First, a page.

K-State Cats, or Husker Nation… either way you lean, they both have a power beyond the gridiron.

A dad shared his story with me this week about Jack, his 5 year old son’s diagnosis with brain cancer and how Husker Rex Burkhead helped his son get through surgery.  This made me think of the power of the teams we root for from the stands or in front of the television.

Born in Kansas, then living in Nebraska for the last 13 years… you could say I’ve been on both sides of the fence, but I can say I’m proud of where I’m from and where I live now.

When I was in third grade, my brother left for college.  In my eyes, my brother was the coolest person in the world.  He was a great football player and ended up going to K-State.  So, it was a no-brainer for me to LOVE the Wildcats, becoming a fan wasn’t even a question.  I even had K-State earrings.  It just made sense in my young mind back then.  Of course this was the days pre-Coach Bill Snider, so despite how many losses there were, I didn’t care.  My brother was there, and that is all that mattered.

I'm with my brother, when he played for the Norton Bluejays.

I'm with my brother, when he played for the Norton Bluejays. He is number 77. My cousin is number 72.

I moved to Nebraska, and of course there were the stereotypes that I thought I was moving into:  the super-obsessed fans, I thought no one would like me because I was from Kansas… etc.  But I quickly learned it was not at all what I thought.

Sure, Husker football is a way of life for many Nebraskans.  I mean, the evidence is everywhere on game day.  No matter where you are… there’s a chance you will see red at every corner, and the streets will have less traffic because nearly everyone is watching the game.  At first, I thought it was just crazy.  But then… something happened.

Long story short, I was involved in a horrible breakup in college.  A lady at the time known as The Gray Center Mom, invited me to use her Jacuzzi, relax, and try to nurse my broken heart.  I walked into her bathroom and was overwhelmed.  Not only was the Jacuzzi Husker Red, but the whole room was covered in Husker memorabilia.  After the most relaxing experience ever, she offered to take me to my first Husker game.  I didn’t think I was up to it, but she insisted.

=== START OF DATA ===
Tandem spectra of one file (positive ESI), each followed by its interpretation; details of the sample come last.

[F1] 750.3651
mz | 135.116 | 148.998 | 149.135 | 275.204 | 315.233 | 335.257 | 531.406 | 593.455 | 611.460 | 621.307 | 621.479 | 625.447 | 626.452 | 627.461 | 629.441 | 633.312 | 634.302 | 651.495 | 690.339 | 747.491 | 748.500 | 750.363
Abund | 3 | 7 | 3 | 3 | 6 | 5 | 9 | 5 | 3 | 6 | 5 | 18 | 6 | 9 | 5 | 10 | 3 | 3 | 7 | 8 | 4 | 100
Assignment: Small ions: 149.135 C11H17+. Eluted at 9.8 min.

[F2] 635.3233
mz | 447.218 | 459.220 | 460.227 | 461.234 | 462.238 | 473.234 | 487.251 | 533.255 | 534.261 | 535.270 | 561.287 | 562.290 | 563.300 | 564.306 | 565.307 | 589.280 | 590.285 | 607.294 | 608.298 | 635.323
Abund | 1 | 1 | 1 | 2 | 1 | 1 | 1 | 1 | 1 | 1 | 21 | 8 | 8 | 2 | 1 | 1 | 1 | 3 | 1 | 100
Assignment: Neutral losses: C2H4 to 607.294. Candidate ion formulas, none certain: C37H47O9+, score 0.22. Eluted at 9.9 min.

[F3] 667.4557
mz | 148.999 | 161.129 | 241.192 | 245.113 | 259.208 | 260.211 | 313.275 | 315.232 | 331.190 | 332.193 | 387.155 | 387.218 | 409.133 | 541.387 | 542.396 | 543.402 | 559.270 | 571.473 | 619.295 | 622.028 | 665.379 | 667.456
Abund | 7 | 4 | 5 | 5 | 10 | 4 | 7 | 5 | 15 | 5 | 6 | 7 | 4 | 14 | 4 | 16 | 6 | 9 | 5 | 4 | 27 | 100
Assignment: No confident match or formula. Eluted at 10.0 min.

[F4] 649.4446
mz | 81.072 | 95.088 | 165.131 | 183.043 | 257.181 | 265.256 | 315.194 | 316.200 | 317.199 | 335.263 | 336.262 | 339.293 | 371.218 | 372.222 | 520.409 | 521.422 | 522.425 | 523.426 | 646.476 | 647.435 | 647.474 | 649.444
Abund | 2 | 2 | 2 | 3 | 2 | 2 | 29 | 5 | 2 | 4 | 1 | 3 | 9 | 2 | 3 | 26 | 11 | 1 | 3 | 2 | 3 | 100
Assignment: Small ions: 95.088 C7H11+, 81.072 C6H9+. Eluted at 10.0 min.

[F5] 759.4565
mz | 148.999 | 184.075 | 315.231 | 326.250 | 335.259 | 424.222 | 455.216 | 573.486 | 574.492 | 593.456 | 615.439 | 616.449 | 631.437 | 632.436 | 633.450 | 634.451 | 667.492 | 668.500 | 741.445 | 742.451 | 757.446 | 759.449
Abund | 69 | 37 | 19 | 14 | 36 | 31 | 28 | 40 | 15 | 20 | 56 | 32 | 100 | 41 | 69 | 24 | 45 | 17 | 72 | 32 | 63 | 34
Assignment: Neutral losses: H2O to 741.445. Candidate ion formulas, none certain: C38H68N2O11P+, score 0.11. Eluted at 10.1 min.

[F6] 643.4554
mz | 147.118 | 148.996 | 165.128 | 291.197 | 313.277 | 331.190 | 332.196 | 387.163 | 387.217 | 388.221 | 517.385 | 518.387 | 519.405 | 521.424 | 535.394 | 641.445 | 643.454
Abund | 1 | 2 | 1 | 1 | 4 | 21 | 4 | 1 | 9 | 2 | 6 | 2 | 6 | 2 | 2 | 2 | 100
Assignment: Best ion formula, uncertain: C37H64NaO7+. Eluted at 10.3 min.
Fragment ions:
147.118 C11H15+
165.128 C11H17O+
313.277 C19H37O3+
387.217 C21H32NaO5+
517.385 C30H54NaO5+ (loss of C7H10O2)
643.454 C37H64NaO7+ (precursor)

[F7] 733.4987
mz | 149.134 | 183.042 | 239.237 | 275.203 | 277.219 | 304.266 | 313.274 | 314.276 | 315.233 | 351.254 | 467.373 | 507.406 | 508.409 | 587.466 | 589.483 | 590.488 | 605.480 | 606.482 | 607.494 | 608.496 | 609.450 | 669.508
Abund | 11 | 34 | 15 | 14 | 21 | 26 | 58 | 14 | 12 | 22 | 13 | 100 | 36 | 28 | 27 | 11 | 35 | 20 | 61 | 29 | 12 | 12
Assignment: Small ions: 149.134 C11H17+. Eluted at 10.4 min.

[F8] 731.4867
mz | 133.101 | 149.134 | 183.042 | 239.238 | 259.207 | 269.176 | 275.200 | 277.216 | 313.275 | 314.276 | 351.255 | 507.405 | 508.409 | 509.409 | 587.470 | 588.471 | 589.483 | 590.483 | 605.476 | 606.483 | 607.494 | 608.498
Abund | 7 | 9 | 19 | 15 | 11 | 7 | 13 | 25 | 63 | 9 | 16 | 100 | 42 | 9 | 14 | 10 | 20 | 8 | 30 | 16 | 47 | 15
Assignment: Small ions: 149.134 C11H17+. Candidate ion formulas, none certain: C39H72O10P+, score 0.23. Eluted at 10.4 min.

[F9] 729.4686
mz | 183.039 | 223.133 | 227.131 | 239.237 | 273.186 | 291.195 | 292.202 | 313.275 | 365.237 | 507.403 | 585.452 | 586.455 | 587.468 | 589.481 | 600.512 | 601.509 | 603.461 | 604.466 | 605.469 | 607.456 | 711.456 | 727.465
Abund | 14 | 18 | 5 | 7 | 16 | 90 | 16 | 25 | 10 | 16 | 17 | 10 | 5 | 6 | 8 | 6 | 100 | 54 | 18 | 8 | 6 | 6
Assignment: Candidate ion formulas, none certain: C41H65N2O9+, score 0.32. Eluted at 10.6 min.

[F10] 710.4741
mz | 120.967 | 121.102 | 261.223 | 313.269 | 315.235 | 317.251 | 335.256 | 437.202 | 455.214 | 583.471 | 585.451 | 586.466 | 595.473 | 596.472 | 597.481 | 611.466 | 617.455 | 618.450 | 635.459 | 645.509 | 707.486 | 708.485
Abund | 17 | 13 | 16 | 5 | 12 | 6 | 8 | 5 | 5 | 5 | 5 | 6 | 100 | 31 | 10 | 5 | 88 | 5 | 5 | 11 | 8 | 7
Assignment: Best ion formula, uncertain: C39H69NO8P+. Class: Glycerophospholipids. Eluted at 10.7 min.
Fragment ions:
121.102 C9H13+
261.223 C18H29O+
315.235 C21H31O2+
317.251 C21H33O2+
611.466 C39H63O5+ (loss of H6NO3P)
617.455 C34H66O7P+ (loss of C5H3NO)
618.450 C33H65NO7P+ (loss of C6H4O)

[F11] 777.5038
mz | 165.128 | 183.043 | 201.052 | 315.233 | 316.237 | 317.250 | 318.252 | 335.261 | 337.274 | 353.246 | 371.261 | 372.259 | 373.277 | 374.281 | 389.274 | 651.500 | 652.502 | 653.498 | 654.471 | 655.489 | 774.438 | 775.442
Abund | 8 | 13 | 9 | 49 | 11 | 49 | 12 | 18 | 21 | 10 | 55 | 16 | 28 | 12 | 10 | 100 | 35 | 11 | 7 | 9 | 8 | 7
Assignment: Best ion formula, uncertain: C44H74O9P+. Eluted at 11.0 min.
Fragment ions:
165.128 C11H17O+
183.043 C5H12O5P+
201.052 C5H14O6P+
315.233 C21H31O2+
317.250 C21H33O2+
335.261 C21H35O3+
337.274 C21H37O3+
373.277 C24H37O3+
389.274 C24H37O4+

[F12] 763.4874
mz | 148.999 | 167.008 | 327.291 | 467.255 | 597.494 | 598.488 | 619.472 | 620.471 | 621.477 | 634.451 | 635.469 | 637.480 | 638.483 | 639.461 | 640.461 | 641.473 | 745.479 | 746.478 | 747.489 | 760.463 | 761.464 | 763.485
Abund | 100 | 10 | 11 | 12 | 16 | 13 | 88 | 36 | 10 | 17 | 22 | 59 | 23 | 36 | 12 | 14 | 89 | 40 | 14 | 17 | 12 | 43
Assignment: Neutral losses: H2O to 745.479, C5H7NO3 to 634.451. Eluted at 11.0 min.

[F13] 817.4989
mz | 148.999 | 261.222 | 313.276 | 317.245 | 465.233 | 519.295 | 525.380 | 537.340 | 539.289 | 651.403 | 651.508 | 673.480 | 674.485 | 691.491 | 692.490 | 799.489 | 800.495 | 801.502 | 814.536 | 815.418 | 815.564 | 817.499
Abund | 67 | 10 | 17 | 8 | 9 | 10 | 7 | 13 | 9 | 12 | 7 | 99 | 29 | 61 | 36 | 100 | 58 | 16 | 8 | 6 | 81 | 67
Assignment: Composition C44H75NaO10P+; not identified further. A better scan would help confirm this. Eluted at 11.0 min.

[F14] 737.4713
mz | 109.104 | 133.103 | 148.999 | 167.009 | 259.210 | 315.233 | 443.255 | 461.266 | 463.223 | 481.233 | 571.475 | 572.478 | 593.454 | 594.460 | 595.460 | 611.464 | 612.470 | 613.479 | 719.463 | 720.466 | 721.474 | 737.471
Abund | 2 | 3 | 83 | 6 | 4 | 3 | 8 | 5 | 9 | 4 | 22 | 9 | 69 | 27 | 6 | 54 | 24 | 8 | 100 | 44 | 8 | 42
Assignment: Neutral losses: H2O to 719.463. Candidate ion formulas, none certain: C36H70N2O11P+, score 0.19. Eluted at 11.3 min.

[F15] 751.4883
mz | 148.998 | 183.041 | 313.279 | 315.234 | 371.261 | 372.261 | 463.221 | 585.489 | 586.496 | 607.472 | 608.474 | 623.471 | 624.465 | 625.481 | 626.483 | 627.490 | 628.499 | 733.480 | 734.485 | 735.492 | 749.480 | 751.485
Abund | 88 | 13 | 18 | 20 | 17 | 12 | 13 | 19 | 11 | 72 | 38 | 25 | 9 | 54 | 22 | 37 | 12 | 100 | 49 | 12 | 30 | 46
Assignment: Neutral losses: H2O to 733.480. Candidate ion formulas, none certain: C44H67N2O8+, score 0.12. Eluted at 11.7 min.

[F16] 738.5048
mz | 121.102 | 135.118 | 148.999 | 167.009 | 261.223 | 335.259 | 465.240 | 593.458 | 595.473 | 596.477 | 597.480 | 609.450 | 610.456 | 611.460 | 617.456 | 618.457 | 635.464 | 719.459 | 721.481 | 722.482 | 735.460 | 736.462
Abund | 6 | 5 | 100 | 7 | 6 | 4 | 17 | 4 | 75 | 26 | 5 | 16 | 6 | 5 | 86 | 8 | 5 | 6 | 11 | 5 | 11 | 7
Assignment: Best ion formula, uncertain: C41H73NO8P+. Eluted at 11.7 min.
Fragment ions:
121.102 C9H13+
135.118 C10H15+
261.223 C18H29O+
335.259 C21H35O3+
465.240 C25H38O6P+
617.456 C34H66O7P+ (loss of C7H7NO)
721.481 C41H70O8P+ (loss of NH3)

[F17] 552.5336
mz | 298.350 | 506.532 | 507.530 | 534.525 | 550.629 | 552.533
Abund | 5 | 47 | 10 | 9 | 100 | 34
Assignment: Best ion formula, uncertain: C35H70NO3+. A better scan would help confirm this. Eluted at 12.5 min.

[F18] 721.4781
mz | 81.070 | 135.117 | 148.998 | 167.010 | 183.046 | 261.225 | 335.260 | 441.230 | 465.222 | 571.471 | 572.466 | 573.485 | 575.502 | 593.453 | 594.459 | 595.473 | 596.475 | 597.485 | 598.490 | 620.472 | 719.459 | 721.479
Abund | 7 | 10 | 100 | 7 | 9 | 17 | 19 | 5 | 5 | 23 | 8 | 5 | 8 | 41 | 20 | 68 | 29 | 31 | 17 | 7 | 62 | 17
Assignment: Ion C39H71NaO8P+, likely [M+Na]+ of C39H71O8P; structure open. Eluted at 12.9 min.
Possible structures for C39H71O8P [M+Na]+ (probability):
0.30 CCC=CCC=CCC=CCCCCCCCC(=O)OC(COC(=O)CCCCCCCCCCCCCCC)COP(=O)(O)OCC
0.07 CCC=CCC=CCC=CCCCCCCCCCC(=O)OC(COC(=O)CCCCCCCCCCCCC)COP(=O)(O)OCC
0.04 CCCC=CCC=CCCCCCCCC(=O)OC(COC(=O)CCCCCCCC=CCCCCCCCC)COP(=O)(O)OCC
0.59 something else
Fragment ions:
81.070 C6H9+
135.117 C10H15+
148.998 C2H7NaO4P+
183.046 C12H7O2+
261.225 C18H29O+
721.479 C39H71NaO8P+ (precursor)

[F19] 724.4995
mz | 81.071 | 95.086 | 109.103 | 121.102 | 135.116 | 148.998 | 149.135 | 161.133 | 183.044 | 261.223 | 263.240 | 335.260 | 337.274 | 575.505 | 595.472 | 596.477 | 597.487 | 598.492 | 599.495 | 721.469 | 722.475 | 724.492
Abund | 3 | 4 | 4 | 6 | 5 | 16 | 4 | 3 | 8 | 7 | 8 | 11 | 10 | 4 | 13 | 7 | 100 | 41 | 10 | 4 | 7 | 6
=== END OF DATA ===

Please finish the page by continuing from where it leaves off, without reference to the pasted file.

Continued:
At Memorial Stadium for the first time with "The Gray Center Mom. "

Memorial Stadium was overwhelming!  It’s not just the facility, but it was the fans.  Among the Nebraska fans, I felt welcome, like I just belonged there and no one judged me.  The Sea of Red was a brilliant sight, each person connected with the same love of the game.  After the game, I joined in as the fans I was with formed a line for the opposite team, and I heard positive comments, “great game, good job guys…”  I was shocked.  I saw Nebraska fans in a new light.  Most of them, no matter how passionate they are to have their team win, went out of their way to help the other team leave with their heads held high, even in defeat.   I noticed, I wasn’t crying anymore, and as I left in the caravan of Husker fans on Interstate,  I realized I wasn’t defeated.  I will move on from this emotional setback.

Ever since then, I have  a huge respect for Husker Nation.  That respect came to the surface once again learning that Rex Burkhead is a finalist for an award by Uplifting Athletes for the Rare Disease Champion Award.  He helped a young man smile and move forward when it was probably easier to cry and give up.  (see the story at www.nebraska.tv Click on Good Morning Nebraska)  I interviewed Jack’s dad, Andy Hoffman.

After this interview, I realized red or purple, it doesn’t matter.  These teams have the power of awareness.  Athletes like Rex, can make a huge difference in people’s lives.  No matter what team you support, there is a bigger power at work.  Win or lose, teams can make a difference.  We can make a difference, if we just reach out to one another with words of encouragement.  That is what Nebraska fans did, that is what Rex did, and that is what I plan to do from now on.